I've found it incredibly useful to be able to just start typing in an input box, and have a long table get pared down to only what I'm looking for. See Drupal's Module Filter for an example. Since I have an app I'm working on that will eventually need similar functionality, I wrote a quick proof of concept. It's rough, and I have no idea how well it will perform on large tables. But it might come in handy. Visit it on GitHub: https://gist.github.com/4028731
Right, so a blog post I read the other day mentioned the Terminator Terminal Emulator. It sounded nice, so I thought I'd try it.
I'm pretty much converted. Below is a shot of the tab I'm using to watch the various logs. I use that tab to figure out what's going on in my current Codeigniter project. I keep it on one screen, and my text editor on the other. Much better than opening 6 different Gnome Terminals and having to resize them all until they fit.
There are also a lot of keyboard shortcuts, so once you learn those, you won't have to touch a mouse when you're working the terminal if you don't want to.
One of my current projects requires authenticating against an LDAP directory. I initially assumed that you would get the password from the directory, then compare it with the user supplied password. That's the wrong way.
The correct way is simpler. Just try to bind the user to the LDAP directory. If it works, you have the correct password, if it doesn't, the password or username is wrong.
If your directory allows anonymous binds, then you will want to make sure that a password is actually sent with the bind.. Otherwise your user could log in without a password at all... 'Course, I'd reccomend against anonymous binds in the first place.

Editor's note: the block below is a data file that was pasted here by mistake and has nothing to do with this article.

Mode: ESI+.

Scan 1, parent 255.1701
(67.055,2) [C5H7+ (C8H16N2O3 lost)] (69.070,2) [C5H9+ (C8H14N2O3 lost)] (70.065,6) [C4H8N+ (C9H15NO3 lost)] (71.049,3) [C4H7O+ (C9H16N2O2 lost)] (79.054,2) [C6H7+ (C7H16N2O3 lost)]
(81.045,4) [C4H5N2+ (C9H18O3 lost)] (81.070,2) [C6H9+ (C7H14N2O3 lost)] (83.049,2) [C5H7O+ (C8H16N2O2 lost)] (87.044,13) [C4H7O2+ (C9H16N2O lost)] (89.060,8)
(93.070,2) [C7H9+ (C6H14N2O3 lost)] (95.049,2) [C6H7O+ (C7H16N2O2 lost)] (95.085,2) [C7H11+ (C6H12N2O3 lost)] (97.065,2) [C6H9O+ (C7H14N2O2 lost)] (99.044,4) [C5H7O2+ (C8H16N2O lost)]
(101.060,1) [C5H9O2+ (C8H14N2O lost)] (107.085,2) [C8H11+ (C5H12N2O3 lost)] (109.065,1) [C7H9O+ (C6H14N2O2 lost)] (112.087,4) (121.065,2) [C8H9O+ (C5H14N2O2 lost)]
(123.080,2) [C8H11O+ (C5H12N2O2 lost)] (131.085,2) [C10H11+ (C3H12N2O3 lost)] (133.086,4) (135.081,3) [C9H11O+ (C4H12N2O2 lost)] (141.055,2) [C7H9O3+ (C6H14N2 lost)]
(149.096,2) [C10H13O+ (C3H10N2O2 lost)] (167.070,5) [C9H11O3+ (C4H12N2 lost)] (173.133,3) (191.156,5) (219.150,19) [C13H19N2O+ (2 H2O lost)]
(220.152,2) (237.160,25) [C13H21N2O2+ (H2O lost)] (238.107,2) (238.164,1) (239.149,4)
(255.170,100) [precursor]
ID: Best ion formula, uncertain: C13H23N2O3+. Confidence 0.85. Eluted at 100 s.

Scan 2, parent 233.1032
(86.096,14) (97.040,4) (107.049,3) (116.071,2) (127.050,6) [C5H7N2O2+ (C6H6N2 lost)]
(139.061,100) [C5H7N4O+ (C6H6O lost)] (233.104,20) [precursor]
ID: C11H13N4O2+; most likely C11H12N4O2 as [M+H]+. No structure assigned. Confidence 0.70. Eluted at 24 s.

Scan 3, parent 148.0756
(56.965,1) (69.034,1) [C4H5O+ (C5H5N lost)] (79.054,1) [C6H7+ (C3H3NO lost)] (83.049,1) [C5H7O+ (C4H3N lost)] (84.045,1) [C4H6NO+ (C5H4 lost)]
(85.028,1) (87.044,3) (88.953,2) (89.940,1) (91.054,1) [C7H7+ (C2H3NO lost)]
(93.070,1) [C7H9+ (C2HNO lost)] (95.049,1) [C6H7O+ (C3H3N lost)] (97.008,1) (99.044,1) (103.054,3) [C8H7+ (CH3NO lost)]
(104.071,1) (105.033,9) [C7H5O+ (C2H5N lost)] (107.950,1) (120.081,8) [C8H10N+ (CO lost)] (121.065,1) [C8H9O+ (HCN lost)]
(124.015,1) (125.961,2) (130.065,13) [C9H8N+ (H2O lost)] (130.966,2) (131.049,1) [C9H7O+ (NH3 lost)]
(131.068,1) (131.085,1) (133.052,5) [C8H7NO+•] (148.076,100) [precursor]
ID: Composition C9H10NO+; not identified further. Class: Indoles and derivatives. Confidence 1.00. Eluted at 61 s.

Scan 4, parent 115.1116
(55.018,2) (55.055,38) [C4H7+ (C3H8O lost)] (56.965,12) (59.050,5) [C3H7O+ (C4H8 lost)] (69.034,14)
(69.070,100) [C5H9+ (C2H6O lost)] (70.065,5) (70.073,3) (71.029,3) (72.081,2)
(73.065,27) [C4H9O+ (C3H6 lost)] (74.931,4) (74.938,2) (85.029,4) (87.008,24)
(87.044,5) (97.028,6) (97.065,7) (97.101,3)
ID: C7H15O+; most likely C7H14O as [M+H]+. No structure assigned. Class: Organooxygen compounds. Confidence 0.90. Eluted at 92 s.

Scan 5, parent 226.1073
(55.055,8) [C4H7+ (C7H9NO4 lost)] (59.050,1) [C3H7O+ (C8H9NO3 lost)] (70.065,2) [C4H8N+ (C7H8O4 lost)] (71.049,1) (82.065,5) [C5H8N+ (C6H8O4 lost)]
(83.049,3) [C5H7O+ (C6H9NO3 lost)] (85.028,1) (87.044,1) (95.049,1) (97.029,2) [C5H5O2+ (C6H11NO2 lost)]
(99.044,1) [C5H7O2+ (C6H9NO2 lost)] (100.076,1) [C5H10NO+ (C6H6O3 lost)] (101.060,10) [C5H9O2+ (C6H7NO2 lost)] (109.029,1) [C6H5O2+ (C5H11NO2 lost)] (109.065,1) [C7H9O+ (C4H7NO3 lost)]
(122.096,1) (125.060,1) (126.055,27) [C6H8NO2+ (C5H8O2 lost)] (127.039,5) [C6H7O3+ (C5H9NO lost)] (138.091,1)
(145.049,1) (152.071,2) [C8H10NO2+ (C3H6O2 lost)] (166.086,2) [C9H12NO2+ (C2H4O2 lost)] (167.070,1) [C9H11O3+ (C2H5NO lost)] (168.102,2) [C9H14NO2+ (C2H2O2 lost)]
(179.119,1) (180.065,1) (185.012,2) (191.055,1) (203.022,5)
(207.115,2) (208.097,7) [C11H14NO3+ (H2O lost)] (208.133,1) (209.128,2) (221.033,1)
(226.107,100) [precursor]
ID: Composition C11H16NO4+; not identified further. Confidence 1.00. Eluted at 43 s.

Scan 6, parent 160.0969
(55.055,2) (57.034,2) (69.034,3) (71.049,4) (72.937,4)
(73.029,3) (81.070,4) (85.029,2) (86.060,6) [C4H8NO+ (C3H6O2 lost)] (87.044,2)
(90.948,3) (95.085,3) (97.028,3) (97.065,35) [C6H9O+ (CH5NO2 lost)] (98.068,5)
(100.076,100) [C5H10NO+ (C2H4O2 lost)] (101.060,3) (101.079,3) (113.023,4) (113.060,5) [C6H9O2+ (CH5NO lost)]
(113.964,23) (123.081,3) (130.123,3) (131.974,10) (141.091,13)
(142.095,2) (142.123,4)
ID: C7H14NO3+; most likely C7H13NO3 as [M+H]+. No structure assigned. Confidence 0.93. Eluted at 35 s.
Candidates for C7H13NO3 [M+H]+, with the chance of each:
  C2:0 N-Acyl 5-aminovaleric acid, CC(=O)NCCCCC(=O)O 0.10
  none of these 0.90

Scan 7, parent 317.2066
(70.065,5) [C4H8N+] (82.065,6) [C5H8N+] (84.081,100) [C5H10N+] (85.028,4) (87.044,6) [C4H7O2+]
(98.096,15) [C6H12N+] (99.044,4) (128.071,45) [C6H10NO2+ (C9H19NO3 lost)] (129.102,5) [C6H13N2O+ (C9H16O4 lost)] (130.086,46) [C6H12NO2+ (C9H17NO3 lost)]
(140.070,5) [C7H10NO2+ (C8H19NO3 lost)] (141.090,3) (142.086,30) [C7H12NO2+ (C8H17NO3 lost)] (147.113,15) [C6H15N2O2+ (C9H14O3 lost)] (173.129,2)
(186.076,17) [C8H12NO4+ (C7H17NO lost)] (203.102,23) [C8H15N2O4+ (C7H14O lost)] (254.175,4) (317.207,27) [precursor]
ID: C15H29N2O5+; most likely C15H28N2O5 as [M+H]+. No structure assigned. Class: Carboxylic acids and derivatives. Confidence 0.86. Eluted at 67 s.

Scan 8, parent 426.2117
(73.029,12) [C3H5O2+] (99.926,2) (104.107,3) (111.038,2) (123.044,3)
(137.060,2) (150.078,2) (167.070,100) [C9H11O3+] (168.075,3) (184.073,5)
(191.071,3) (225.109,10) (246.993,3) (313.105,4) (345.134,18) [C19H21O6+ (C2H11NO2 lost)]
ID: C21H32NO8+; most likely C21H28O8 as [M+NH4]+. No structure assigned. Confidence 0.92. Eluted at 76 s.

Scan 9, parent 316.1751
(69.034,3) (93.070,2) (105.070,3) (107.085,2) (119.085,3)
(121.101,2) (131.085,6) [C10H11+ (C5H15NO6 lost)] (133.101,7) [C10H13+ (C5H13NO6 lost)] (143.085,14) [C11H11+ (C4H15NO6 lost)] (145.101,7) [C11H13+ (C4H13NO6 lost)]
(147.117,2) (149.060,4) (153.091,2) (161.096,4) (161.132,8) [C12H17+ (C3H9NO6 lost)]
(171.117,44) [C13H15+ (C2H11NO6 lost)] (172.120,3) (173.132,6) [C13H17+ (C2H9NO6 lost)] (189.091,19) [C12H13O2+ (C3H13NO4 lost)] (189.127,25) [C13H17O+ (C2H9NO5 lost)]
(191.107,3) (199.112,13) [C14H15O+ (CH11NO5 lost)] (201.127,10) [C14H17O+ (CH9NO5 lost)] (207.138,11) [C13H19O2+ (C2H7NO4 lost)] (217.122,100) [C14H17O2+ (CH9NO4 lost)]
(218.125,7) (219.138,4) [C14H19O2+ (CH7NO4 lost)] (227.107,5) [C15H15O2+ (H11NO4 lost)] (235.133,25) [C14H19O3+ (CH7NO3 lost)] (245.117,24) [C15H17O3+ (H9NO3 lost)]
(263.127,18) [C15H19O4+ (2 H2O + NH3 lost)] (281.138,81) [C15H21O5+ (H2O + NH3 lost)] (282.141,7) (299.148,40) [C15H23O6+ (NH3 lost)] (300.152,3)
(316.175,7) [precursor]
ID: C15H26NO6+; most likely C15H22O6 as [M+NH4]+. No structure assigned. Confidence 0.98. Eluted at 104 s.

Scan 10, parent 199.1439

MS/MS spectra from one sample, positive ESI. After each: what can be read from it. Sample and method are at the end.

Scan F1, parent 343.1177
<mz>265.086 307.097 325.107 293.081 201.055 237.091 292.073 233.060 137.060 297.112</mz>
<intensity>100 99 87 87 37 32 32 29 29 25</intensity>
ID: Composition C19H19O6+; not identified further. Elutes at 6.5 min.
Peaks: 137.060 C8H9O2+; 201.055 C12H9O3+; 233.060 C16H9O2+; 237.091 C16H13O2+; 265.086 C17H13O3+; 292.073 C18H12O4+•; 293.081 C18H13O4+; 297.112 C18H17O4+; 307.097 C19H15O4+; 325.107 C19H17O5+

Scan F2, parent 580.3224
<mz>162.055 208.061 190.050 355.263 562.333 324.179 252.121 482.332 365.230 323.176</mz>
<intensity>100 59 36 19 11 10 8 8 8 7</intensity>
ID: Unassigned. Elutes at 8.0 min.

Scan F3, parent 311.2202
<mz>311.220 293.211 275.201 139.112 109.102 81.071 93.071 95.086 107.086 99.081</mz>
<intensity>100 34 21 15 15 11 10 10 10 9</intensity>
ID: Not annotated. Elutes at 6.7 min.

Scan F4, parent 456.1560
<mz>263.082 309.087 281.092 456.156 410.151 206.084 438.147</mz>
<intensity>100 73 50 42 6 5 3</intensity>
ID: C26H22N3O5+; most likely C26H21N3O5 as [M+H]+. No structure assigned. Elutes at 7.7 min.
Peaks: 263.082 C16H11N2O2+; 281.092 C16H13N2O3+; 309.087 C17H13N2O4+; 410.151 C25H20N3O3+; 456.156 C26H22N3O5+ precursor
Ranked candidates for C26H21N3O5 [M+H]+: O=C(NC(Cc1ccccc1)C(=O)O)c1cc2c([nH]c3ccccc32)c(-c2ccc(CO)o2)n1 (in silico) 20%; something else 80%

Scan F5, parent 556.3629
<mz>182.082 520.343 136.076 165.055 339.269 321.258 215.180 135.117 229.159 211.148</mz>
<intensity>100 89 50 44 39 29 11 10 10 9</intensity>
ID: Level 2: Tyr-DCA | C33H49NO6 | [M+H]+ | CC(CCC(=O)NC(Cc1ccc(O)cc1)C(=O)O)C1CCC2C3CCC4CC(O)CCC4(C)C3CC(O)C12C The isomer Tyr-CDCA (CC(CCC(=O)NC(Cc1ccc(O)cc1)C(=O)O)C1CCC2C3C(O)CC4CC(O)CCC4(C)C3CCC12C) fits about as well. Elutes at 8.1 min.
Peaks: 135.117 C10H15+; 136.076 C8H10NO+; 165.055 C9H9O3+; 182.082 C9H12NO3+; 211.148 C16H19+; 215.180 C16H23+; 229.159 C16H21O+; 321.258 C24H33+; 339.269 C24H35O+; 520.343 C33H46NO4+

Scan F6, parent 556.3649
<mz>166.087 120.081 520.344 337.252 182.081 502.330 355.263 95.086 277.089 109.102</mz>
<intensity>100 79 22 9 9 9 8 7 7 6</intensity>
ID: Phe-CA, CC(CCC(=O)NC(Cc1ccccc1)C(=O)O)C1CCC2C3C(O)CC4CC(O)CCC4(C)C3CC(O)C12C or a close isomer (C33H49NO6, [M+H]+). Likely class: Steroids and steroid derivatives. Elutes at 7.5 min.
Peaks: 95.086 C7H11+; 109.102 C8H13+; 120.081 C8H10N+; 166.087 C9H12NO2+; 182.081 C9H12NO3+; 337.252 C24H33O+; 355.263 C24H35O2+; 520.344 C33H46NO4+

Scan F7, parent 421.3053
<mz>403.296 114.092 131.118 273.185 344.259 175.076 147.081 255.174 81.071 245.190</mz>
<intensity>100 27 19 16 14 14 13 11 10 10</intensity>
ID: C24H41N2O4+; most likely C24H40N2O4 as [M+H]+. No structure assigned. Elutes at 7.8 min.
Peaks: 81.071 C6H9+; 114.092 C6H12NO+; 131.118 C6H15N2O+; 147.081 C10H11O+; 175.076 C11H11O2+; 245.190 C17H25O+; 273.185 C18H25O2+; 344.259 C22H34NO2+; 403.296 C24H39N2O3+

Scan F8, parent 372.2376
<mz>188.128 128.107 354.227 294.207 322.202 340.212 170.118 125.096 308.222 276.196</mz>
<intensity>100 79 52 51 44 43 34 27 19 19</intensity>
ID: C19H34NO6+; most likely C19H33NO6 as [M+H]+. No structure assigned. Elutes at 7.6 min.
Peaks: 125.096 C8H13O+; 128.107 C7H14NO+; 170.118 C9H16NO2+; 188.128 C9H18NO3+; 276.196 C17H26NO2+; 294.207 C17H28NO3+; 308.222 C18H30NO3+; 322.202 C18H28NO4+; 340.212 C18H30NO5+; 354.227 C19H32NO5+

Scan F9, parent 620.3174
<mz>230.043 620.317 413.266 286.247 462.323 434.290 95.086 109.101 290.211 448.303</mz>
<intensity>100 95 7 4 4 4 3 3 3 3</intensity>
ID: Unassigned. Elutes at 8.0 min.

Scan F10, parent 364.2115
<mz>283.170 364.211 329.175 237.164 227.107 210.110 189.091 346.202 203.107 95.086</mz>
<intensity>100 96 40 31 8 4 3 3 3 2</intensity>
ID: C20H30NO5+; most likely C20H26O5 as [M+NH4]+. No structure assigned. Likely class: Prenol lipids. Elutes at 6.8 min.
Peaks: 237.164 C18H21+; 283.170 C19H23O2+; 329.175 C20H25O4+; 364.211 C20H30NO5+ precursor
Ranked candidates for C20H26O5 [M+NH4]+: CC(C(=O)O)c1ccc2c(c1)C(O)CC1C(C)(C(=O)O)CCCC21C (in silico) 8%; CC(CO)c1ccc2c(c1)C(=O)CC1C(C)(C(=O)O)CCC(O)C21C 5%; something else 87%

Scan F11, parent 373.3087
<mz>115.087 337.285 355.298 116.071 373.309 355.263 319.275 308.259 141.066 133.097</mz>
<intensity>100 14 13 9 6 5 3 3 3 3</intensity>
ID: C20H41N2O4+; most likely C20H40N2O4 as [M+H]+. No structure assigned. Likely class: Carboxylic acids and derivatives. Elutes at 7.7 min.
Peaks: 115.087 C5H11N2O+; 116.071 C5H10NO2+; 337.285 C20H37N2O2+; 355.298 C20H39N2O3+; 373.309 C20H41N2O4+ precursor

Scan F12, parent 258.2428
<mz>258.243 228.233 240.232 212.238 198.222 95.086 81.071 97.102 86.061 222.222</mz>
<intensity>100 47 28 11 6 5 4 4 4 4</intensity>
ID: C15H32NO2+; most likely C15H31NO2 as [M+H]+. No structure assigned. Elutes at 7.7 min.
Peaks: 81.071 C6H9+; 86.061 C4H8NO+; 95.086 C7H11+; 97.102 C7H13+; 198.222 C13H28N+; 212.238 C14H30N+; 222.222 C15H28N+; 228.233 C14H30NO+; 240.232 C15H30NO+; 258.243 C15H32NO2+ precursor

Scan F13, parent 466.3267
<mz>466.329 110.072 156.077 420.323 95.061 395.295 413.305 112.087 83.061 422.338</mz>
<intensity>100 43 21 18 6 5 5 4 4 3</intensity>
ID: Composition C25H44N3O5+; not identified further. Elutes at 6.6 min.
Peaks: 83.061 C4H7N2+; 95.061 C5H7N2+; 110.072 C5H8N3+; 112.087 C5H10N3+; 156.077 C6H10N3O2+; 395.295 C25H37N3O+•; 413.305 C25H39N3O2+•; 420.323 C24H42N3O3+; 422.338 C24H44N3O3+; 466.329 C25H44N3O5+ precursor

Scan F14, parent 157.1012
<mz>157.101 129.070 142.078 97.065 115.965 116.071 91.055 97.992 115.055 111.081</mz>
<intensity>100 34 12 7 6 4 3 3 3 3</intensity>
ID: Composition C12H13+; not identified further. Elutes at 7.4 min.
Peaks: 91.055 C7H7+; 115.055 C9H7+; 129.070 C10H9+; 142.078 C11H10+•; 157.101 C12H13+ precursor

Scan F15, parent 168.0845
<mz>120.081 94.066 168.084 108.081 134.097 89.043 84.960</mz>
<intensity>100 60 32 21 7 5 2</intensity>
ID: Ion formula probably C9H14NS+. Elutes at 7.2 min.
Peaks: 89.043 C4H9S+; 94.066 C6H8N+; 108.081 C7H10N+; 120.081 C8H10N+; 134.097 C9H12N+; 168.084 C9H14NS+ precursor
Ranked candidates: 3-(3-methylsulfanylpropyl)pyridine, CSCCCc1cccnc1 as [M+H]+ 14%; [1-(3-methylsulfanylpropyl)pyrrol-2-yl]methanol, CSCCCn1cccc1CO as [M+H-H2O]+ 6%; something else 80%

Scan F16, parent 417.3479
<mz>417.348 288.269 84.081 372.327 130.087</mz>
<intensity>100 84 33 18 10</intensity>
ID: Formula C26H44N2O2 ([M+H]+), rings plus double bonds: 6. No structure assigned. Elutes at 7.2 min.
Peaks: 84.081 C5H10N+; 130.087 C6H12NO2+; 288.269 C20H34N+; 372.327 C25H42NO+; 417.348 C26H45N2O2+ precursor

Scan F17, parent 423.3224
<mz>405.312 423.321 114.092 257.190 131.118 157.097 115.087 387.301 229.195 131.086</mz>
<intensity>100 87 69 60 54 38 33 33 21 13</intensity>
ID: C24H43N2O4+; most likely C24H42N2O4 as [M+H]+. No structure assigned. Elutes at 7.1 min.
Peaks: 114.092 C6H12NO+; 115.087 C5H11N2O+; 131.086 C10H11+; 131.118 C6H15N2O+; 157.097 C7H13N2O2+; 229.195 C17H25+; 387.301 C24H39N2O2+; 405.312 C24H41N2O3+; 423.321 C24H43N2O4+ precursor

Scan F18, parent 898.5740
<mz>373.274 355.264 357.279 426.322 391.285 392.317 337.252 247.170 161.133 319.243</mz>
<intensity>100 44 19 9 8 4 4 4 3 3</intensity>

My project is in PHP, but I would assume the same methodolgy would work for any language.
As you can see, I have migrated my personal blog to this site. It's now here: Personal Blog. I tried a couple methods, I used Feeds and was able to easily import posts, but I couldn't figure out how to get the comments as well. After a bit of searching, I found the Wordpress Migrate module. And it worked quite well. The only thing I don't like is that it requires Drush to be installed on your server. Not a problem for many people, but it could be an issue for those on shared hosting. Anyway, the following directions assume you can use Drush. Be sure to read the entire post before doing anything. I've started following steps before reading the entire thing many times, and I've usually screwed up something because of that.
First get the following modules:
- Wordpress Migrate (wordpress_migrate)
- Migrate (migrate)
- Features (features) Required by examples in the migrate modules.
If you use Pathauto:
- Migrate Extras (migrate_extras)
Download them with drush:
drush dl wordpress_migrate migrate migrate_extras features
Enable them with drush:
drush en wordpress_migrate migrate_extras_pathauto migrate migrate_extras features
Next, create a taxonomy vocabulary for your Wordpress categories, or use an existing one. You'll need this before you create a content type for your import.
Then create a basic content type with title, body, and term reference fields. Set the term reference field to whatever taxonmy vocabulary you want to use for the Wordpress categories.